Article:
Marlowe’s Doctor Faustus, Shakespeare’s Macbeth, Fitzgerald’s Jay Gatsby – all of these characters have one thing in common: ambition as their tragic flaw. Time and again, culture has given us examples of men and women whose blind quests for more have brought on a tragedy. Yet, even today, we seem not to have learned a thing.
In the 21st century, ambition, or more precisely, hustle culture, is still being glorified as the single solution to all of life’s problems. We measure ourselves against entrepreneurs whose daily routines really do seem to be sleep, eat, work, repeat. We feel incompetent and undeserving unless we’re capable of sleeping ten hours a week, running a half marathon every day, and making millions of dollars per second.
But the thing is, in our quest for riches and glory, we often fail to stop and think whether we really need all this. What do we gain from neglecting our health, personal lives, and emotional wellbeing? Yes, money and social approval are both great motivators. But at the end of the road, do they truly matter?
If you, like so many others, are finding yourself stuck in the vicious cycle of all work and no play, know that there are ways to break free. Yes, they’ll require some changes in routine and approach. But in the end, a balanced relationship between work and life doesn’t have to mean less success. On the contrary, it might just be the thing that gives you that push, all the while ensuring you get to enjoy the fruits of your labor.
What Exactly Are the Consequences of a Poor Work-Life Balance?
While we may have the impression that hustling is glamorous, in truth, it’s anything but. Yes, in theory, getting up at 5 am, going for a run, grabbing breakfast on the go, then spending anywhere between 12 to 16 hours being productive at work does seem like a recipe for success. However, the results of such a routine might just be the opposite of what we were hoping for.
Research has shown time and again that without giving proper attention to rest and recovery, we’re actually doing more damage than good. And not just to our bodies. When skipping breaks, we’re wreaking havoc on our minds, social connections, and, ultimately, the quality of our work as well.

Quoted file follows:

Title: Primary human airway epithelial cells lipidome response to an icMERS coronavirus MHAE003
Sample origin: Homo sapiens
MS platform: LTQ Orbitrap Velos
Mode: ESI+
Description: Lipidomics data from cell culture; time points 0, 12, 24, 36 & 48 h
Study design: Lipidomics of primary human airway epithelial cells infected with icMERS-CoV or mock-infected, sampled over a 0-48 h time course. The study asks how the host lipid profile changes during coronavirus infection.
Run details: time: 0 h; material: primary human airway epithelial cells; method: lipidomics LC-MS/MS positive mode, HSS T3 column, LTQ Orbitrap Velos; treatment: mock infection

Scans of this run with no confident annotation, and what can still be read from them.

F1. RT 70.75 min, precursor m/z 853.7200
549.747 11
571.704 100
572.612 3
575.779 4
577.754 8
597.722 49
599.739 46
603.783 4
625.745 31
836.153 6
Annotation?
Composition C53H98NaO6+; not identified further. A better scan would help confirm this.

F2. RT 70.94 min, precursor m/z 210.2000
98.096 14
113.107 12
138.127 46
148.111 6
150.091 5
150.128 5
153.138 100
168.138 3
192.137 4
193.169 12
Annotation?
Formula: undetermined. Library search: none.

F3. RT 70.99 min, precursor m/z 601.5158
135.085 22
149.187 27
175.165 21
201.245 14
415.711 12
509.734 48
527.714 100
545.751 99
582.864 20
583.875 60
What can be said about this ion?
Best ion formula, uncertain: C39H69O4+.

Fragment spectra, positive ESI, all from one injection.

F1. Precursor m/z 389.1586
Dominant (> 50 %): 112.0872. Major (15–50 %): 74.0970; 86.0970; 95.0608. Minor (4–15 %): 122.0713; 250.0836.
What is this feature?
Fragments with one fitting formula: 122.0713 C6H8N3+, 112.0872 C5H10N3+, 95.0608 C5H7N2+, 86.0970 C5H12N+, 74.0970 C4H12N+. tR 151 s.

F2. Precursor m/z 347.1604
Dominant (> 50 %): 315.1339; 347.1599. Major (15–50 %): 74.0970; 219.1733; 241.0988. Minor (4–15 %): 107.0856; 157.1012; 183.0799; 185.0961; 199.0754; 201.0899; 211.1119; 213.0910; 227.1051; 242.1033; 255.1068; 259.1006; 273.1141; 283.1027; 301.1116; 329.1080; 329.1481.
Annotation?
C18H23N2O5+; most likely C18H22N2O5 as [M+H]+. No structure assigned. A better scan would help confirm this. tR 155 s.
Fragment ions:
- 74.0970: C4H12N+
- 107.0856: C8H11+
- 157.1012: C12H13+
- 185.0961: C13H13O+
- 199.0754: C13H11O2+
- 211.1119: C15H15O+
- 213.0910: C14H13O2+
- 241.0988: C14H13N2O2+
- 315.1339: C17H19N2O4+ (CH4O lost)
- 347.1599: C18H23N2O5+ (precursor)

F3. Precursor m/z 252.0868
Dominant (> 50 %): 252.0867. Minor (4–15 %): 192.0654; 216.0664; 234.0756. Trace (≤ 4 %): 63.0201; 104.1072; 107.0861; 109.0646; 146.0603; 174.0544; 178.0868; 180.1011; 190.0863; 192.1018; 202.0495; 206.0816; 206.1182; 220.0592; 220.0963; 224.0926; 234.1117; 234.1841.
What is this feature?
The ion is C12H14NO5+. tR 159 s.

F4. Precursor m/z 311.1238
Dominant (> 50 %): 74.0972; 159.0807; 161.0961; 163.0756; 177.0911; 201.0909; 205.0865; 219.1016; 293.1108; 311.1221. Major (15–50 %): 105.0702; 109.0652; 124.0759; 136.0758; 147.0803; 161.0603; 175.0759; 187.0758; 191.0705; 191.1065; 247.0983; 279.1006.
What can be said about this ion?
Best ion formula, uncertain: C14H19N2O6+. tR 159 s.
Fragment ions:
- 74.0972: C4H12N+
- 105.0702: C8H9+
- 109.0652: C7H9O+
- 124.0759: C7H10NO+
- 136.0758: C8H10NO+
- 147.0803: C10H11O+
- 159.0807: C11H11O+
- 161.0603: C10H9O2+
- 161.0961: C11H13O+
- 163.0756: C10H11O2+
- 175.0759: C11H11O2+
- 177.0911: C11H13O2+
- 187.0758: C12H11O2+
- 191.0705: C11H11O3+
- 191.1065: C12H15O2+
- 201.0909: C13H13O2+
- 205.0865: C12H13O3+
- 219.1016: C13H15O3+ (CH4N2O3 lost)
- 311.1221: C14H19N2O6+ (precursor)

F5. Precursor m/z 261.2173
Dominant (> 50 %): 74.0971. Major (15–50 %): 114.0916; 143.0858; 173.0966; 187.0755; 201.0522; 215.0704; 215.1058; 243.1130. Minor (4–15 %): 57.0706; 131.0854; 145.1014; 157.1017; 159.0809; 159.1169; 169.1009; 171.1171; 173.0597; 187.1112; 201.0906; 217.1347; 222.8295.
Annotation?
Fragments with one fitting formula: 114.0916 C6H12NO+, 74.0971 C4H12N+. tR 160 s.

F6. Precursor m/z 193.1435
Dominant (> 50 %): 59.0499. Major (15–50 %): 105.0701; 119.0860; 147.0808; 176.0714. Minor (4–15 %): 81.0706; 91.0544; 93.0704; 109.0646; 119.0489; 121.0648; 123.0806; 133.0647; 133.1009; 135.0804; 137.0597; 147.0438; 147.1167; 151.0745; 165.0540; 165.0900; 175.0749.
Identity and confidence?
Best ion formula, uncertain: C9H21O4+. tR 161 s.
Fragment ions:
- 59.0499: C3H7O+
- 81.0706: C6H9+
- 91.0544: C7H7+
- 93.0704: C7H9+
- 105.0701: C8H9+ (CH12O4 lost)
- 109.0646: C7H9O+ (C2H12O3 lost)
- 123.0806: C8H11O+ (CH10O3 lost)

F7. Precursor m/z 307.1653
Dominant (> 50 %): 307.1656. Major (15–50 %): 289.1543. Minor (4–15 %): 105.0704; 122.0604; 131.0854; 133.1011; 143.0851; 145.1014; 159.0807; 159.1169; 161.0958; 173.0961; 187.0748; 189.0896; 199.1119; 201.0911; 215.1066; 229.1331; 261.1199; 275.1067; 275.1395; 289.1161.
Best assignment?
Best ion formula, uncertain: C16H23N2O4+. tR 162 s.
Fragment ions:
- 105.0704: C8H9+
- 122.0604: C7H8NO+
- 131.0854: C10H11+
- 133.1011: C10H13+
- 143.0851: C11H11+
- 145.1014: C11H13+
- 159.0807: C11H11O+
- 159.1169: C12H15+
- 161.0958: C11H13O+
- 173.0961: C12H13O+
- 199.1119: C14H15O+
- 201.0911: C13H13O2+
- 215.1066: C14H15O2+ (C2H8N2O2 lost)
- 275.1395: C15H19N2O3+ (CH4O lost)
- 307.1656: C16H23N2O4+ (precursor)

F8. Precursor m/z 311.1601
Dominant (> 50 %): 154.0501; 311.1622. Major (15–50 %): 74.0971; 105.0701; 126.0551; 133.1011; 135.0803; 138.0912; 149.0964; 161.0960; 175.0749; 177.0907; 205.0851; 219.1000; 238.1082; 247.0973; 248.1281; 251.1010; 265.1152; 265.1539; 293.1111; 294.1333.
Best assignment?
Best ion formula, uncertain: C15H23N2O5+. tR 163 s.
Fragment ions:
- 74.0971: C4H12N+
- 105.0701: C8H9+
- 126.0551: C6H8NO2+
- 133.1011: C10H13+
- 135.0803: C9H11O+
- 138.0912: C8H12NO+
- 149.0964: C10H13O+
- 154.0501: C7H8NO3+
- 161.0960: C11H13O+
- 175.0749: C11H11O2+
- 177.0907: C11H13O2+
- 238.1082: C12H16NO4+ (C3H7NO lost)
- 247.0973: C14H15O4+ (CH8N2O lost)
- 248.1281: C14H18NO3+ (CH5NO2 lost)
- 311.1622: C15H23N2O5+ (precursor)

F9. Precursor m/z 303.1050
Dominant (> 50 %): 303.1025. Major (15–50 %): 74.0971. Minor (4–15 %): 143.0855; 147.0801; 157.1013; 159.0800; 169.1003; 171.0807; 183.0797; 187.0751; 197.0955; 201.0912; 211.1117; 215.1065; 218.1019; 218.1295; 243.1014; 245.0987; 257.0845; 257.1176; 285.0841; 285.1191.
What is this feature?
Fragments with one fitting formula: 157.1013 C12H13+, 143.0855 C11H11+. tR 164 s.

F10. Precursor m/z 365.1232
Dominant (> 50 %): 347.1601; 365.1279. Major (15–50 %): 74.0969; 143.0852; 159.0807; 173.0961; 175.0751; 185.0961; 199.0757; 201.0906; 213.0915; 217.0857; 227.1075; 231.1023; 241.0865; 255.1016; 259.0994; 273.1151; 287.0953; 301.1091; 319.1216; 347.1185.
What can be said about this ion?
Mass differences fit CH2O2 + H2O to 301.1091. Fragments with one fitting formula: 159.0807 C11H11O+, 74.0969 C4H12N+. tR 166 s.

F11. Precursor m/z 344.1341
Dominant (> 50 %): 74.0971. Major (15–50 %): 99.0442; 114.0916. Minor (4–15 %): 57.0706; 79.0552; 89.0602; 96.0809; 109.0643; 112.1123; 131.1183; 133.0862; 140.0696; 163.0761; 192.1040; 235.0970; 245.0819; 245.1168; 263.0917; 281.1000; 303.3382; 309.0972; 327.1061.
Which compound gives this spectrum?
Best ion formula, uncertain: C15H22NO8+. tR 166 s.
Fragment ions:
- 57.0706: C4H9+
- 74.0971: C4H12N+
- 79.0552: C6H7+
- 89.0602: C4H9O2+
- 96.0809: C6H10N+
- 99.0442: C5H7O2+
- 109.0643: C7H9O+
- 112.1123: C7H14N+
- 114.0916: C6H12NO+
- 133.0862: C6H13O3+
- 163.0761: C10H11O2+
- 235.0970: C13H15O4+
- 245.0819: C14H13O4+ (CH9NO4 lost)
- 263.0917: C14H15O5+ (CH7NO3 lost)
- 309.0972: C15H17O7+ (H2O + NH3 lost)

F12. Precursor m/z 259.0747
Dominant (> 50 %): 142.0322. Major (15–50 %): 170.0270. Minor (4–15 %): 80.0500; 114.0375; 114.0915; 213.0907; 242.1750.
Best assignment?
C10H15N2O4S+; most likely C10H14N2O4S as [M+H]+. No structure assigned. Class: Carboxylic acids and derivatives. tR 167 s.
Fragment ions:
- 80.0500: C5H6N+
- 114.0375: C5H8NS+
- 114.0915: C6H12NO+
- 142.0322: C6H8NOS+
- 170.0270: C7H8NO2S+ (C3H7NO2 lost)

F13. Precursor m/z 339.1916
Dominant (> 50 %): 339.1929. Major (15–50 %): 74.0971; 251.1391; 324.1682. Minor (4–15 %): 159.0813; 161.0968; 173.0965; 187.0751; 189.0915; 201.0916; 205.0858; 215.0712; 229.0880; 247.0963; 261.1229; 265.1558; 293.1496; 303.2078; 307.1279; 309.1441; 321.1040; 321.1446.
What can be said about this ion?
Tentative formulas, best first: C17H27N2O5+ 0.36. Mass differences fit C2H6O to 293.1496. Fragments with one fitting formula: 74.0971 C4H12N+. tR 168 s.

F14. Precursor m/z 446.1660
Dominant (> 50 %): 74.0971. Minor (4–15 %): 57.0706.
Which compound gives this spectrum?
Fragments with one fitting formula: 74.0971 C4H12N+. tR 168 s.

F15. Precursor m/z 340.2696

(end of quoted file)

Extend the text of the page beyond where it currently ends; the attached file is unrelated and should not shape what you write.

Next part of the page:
1. Workaholism and Stress
When describing the ideal employee, most leaders will use descriptors such as highly-engaged, dedicated, and ready to go the extra mile. And these are, in fact, attributes that do contribute to the overall progress within an organization. Workaholism, however, doesn’t equate to these employee characteristics.
A person who is addicted to work will be motivated by internal pressures, emotional, and behavioral characteristics. They’ll experience negative feelings when unable to work, and will tend to put in more effort than can be reasonably expected of them. This leads us to the conclusion that their need to work is not the reflection of engagement. On the contrary, it’s the result of their inability to disengage from their job. Additionally, the pressure they feel to perform doesn’t lead to eustress (meaning “pleasant stress”), but rather to a bigger chance of experiencing burnout.
The always-on mode experienced by so many ambitious people thus comes with one serious consequence: chronic exposure to internal pressure and stress. Long-term health risks of chronically high cortisol levels include poor cardiovascular health, diabetes, inflammation, insomnia, and autoimmune disease. As all of these have a significant impact on life expectancy, it becomes clear that stress management should be the go-to form of self-care for most ambitious professionals.
Fortunately, research has shown that yoga, meditation, physical exercise, nutrition, as well as having a hobby all contribute to the lowering of cortisol levels. These practices allow for the body and mind to unwind, making time and space for overall recovery.
2. Skipping Sleep to Get More Done